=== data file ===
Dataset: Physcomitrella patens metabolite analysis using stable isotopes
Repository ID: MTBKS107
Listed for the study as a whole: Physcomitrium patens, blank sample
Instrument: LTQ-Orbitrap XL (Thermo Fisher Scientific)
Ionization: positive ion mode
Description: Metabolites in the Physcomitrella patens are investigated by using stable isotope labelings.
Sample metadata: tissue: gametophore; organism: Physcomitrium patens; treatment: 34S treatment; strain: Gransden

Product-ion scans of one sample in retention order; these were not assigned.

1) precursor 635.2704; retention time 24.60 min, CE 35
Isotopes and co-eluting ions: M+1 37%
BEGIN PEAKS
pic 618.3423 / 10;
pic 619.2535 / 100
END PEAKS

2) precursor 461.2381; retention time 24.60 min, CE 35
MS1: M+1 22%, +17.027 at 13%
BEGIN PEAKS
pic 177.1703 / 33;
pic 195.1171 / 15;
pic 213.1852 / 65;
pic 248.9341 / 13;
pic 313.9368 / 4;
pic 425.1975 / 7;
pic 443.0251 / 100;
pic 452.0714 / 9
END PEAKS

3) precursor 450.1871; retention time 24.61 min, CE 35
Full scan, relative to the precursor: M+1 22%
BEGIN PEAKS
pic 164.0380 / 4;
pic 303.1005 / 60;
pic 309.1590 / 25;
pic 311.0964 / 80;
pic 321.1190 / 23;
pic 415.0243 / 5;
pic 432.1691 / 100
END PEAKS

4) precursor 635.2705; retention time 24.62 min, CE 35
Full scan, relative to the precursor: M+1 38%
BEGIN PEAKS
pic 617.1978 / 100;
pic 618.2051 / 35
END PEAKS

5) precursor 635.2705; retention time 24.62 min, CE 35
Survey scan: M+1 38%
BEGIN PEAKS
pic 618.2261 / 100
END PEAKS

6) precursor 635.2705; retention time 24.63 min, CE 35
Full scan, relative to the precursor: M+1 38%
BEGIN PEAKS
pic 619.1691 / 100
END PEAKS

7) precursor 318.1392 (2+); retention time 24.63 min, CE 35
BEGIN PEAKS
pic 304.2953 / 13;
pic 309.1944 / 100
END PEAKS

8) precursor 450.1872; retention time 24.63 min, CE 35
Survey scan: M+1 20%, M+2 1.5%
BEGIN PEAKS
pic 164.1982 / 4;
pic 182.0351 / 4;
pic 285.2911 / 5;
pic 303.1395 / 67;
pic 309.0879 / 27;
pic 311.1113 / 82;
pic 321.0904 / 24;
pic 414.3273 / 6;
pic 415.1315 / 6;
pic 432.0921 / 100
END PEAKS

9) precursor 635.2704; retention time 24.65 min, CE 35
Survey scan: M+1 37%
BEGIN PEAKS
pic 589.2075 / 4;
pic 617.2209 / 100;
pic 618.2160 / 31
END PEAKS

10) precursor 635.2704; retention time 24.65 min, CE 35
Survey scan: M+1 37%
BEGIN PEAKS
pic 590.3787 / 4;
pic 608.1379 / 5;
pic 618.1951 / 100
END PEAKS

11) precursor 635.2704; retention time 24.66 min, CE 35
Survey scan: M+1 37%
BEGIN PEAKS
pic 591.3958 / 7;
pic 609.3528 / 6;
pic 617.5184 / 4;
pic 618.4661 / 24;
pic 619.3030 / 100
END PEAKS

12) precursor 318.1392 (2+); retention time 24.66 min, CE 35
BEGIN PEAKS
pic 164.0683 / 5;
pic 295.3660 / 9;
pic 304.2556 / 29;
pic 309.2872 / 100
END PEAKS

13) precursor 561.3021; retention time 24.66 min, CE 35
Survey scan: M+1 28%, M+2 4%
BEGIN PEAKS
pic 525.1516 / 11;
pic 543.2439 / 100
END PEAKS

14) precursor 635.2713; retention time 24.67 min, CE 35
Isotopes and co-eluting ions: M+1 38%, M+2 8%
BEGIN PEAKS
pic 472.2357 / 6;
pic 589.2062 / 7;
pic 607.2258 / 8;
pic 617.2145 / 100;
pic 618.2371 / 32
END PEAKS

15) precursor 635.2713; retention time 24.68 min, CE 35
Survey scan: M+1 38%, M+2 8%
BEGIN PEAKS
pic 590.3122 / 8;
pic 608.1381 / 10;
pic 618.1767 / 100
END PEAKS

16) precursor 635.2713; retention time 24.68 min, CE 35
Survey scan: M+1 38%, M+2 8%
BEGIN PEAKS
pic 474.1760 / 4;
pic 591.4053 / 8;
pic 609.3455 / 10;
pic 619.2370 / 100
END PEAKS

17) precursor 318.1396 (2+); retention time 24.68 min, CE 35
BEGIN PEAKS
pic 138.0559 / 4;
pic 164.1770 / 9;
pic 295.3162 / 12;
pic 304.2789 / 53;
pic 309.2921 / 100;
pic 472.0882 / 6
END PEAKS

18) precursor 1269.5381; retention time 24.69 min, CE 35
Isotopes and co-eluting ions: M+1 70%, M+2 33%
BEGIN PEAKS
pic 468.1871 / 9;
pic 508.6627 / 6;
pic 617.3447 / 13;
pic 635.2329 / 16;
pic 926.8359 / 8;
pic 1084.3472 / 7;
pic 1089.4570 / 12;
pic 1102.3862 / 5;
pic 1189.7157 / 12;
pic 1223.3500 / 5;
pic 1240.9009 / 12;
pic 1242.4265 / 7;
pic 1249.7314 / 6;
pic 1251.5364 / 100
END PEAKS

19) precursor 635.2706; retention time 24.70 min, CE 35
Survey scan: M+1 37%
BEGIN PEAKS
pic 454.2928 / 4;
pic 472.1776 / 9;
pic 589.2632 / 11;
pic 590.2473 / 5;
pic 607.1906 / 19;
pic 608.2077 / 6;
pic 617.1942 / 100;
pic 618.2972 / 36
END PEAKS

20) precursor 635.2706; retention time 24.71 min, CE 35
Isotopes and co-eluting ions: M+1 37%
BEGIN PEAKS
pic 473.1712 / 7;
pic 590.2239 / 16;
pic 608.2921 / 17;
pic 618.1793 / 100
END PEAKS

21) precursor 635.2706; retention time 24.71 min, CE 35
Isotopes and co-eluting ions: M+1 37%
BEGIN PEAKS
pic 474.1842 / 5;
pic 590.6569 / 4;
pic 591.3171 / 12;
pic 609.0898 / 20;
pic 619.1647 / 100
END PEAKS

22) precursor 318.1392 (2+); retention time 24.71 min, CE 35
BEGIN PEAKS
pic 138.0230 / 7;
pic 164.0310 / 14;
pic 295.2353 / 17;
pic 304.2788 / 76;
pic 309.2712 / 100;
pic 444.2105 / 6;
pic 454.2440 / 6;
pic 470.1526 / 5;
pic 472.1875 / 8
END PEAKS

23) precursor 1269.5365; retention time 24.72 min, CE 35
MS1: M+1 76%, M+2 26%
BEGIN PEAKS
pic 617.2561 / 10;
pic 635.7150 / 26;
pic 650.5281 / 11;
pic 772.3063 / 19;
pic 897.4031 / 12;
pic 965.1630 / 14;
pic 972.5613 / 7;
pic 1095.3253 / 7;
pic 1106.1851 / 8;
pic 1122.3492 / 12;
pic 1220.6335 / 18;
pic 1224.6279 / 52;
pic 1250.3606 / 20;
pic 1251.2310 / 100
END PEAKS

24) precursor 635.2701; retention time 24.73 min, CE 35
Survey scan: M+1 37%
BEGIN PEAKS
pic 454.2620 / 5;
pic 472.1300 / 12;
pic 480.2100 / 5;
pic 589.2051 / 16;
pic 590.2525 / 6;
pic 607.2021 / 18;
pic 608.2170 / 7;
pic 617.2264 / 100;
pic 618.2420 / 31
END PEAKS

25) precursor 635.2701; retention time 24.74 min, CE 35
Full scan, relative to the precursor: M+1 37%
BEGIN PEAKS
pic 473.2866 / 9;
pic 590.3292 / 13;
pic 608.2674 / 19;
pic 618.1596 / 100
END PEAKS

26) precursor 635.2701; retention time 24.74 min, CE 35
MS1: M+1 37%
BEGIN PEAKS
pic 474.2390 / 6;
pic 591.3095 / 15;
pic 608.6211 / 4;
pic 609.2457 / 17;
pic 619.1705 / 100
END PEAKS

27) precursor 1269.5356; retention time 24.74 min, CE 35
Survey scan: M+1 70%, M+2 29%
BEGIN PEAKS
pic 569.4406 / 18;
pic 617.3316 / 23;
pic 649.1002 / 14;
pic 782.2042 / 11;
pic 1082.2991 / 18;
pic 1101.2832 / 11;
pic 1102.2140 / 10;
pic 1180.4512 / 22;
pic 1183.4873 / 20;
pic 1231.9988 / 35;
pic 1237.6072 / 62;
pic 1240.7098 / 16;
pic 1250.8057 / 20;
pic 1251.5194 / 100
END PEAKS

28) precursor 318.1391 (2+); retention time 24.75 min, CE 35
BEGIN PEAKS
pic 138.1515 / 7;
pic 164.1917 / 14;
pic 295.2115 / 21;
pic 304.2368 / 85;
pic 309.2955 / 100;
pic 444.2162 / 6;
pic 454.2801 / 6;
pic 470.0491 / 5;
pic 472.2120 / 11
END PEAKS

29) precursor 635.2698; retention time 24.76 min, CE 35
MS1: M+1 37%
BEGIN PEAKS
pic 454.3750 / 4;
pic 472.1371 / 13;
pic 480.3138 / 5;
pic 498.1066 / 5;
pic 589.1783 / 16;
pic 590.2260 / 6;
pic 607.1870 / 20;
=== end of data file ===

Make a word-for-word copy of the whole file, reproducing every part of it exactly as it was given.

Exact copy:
Dataset: Physcomitrella patens metabolite analysis using stable isotopes
Repository ID: MTBKS107
Listed for the study as a whole: Physcomitrium patens, blank sample
Instrument: LTQ-Orbitrap XL (Thermo Fisher Scientific)
Ionization: positive ion mode
Description: Metabolites in the Physcomitrella patens are investigated by using stable isotope labelings.
Sample metadata: tissue: gametophore; organism: Physcomitrium patens; treatment: 34S treatment; strain: Gransden

Product-ion scans of one sample in retention order; these were not assigned.

1) precursor 635.2704; retention time 24.60 min, CE 35
Isotopes and co-eluting ions: M+1 37%
BEGIN PEAKS
pic 618.3423 / 10;
pic 619.2535 / 100
END PEAKS

2) precursor 461.2381; retention time 24.60 min, CE 35
MS1: M+1 22%, +17.027 at 13%
BEGIN PEAKS
pic 177.1703 / 33;
pic 195.1171 / 15;
pic 213.1852 / 65;
pic 248.9341 / 13;
pic 313.9368 / 4;
pic 425.1975 / 7;
pic 443.0251 / 100;
pic 452.0714 / 9
END PEAKS

3) precursor 450.1871; retention time 24.61 min, CE 35
Full scan, relative to the precursor: M+1 22%
BEGIN PEAKS
pic 164.0380 / 4;
pic 303.1005 / 60;
pic 309.1590 / 25;
pic 311.0964 / 80;
pic 321.1190 / 23;
pic 415.0243 / 5;
pic 432.1691 / 100
END PEAKS

4) precursor 635.2705; retention time 24.62 min, CE 35
Full scan, relative to the precursor: M+1 38%
BEGIN PEAKS
pic 617.1978 / 100;
pic 618.2051 / 35
END PEAKS

5) precursor 635.2705; retention time 24.62 min, CE 35
Survey scan: M+1 38%
BEGIN PEAKS
pic 618.2261 / 100
END PEAKS

6) precursor 635.2705; retention time 24.63 min, CE 35
Full scan, relative to the precursor: M+1 38%
BEGIN PEAKS
pic 619.1691 / 100
END PEAKS

7) precursor 318.1392 (2+); retention time 24.63 min, CE 35
BEGIN PEAKS
pic 304.2953 / 13;
pic 309.1944 / 100
END PEAKS

8) precursor 450.1872; retention time 24.63 min, CE 35
Survey scan: M+1 20%, M+2 1.5%
BEGIN PEAKS
pic 164.1982 / 4;
pic 182.0351 / 4;
pic 285.2911 / 5;
pic 303.1395 / 67;
pic 309.0879 / 27;
pic 311.1113 / 82;
pic 321.0904 / 24;
pic 414.3273 / 6;
pic 415.1315 / 6;
pic 432.0921 / 100
END PEAKS

9) precursor 635.2704; retention time 24.65 min, CE 35
Survey scan: M+1 37%
BEGIN PEAKS
pic 589.2075 / 4;
pic 617.2209 / 100;
pic 618.2160 / 31
END PEAKS

10) precursor 635.2704; retention time 24.65 min, CE 35
Survey scan: M+1 37%
BEGIN PEAKS
pic 590.3787 / 4;
pic 608.1379 / 5;
pic 618.1951 / 100
END PEAKS

11) precursor 635.2704; retention time 24.66 min, CE 35
Survey scan: M+1 37%
BEGIN PEAKS
pic 591.3958 / 7;
pic 609.3528 / 6;
pic 617.5184 / 4;
pic 618.4661 / 24;
pic 619.3030 / 100
END PEAKS

12) precursor 318.1392 (2+); retention time 24.66 min, CE 35
BEGIN PEAKS
pic 164.0683 / 5;
pic 295.3660 / 9;
pic 304.2556 / 29;
pic 309.2872 / 100
END PEAKS

13) precursor 561.3021; retention time 24.66 min, CE 35
Survey scan: M+1 28%, M+2 4%
BEGIN PEAKS
pic 525.1516 / 11;
pic 543.2439 / 100
END PEAKS

14) precursor 635.2713; retention time 24.67 min, CE 35
Isotopes and co-eluting ions: M+1 38%, M+2 8%
BEGIN PEAKS
pic 472.2357 / 6;
pic 589.2062 / 7;
pic 607.2258 / 8;
pic 617.2145 / 100;
pic 618.2371 / 32
END PEAKS

15) precursor 635.2713; retention time 24.68 min, CE 35
Survey scan: M+1 38%, M+2 8%
BEGIN PEAKS
pic 590.3122 / 8;
pic 608.1381 / 10;
pic 618.1767 / 100
END PEAKS

16) precursor 635.2713; retention time 24.68 min, CE 35
Survey scan: M+1 38%, M+2 8%
BEGIN PEAKS
pic 474.1760 / 4;
pic 591.4053 / 8;
pic 609.3455 / 10;
pic 619.2370 / 100
END PEAKS

17) precursor 318.1396 (2+); retention time 24.68 min, CE 35
BEGIN PEAKS
pic 138.0559 / 4;
pic 164.1770 / 9;
pic 295.3162 / 12;
pic 304.2789 / 53;
pic 309.2921 / 100;
pic 472.0882 / 6
END PEAKS

18) precursor 1269.5381; retention time 24.69 min, CE 35
Isotopes and co-eluting ions: M+1 70%, M+2 33%
BEGIN PEAKS
pic 468.1871 / 9;
pic 508.6627 / 6;
pic 617.3447 / 13;
pic 635.2329 / 16;
pic 926.8359 / 8;
pic 1084.3472 / 7;
pic 1089.4570 / 12;
pic 1102.3862 / 5;
pic 1189.7157 / 12;
pic 1223.3500 / 5;
pic 1240.9009 / 12;
pic 1242.4265 / 7;
pic 1249.7314 / 6;
pic 1251.5364 / 100
END PEAKS

19) precursor 635.2706; retention time 24.70 min, CE 35
Survey scan: M+1 37%
BEGIN PEAKS
pic 454.2928 / 4;
pic 472.1776 / 9;
pic 589.2632 / 11;
pic 590.2473 / 5;
pic 607.1906 / 19;
pic 608.2077 / 6;
pic 617.1942 / 100;
pic 618.2972 / 36
END PEAKS

20) precursor 635.2706; retention time 24.71 min, CE 35
Isotopes and co-eluting ions: M+1 37%
BEGIN PEAKS
pic 473.1712 / 7;
pic 590.2239 / 16;
pic 608.2921 / 17;
pic 618.1793 / 100
END PEAKS

21) precursor 635.2706; retention time 24.71 min, CE 35
Isotopes and co-eluting ions: M+1 37%
BEGIN PEAKS
pic 474.1842 / 5;
pic 590.6569 / 4;
pic 591.3171 / 12;
pic 609.0898 / 20;
pic 619.1647 / 100
END PEAKS

22) precursor 318.1392 (2+); retention time 24.71 min, CE 35
BEGIN PEAKS
pic 138.0230 / 7;
pic 164.0310 / 14;
pic 295.2353 / 17;
pic 304.2788 / 76;
pic 309.2712 / 100;
pic 444.2105 / 6;
pic 454.2440 / 6;
pic 470.1526 / 5;
pic 472.1875 / 8
END PEAKS

23) precursor 1269.5365; retention time 24.72 min, CE 35
MS1: M+1 76%, M+2 26%
BEGIN PEAKS
pic 617.2561 / 10;
pic 635.7150 / 26;
pic 650.5281 / 11;
pic 772.3063 / 19;
pic 897.4031 / 12;
pic 965.1630 / 14;
pic 972.5613 / 7;
pic 1095.3253 / 7;
pic 1106.1851 / 8;
pic 1122.3492 / 12;
pic 1220.6335 / 18;
pic 1224.6279 / 52;
pic 1250.3606 / 20;
pic 1251.2310 / 100
END PEAKS

24) precursor 635.2701; retention time 24.73 min, CE 35
Survey scan: M+1 37%
BEGIN PEAKS
pic 454.2620 / 5;
pic 472.1300 / 12;
pic 480.2100 / 5;
pic 589.2051 / 16;
pic 590.2525 / 6;
pic 607.2021 / 18;
pic 608.2170 / 7;
pic 617.2264 / 100;
pic 618.2420 / 31
END PEAKS

25) precursor 635.2701; retention time 24.74 min, CE 35
Full scan, relative to the precursor: M+1 37%
BEGIN PEAKS
pic 473.2866 / 9;
pic 590.3292 / 13;
pic 608.2674 / 19;
pic 618.1596 / 100
END PEAKS

26) precursor 635.2701; retention time 24.74 min, CE 35
MS1: M+1 37%
BEGIN PEAKS
pic 474.2390 / 6;
pic 591.3095 / 15;
pic 608.6211 / 4;
pic 609.2457 / 17;
pic 619.1705 / 100
END PEAKS

27) precursor 1269.5356; retention time 24.74 min, CE 35
Survey scan: M+1 70%, M+2 29%
BEGIN PEAKS
pic 569.4406 / 18;
pic 617.3316 / 23;
pic 649.1002 / 14;
pic 782.2042 / 11;
pic 1082.2991 / 18;
pic 1101.2832 / 11;
pic 1102.2140 / 10;
pic 1180.4512 / 22;
pic 1183.4873 / 20;
pic 1231.9988 / 35;
pic 1237.6072 / 62;
pic 1240.7098 / 16;
pic 1250.8057 / 20;
pic 1251.5194 / 100
END PEAKS

28) precursor 318.1391 (2+); retention time 24.75 min, CE 35
BEGIN PEAKS
pic 138.1515 / 7;
pic 164.1917 / 14;
pic 295.2115 / 21;
pic 304.2368 / 85;
pic 309.2955 / 100;
pic 444.2162 / 6;
pic 454.2801 / 6;
pic 470.0491 / 5;
pic 472.2120 / 11
END PEAKS

29) precursor 635.2698; retention time 24.76 min, CE 35
MS1: M+1 37%
BEGIN PEAKS
pic 454.3750 / 4;
pic 472.1371 / 13;
pic 480.3138 / 5;
pic 498.1066 / 5;
pic 589.1783 / 16;
pic 590.2260 / 6;
pic 607.1870 / 20;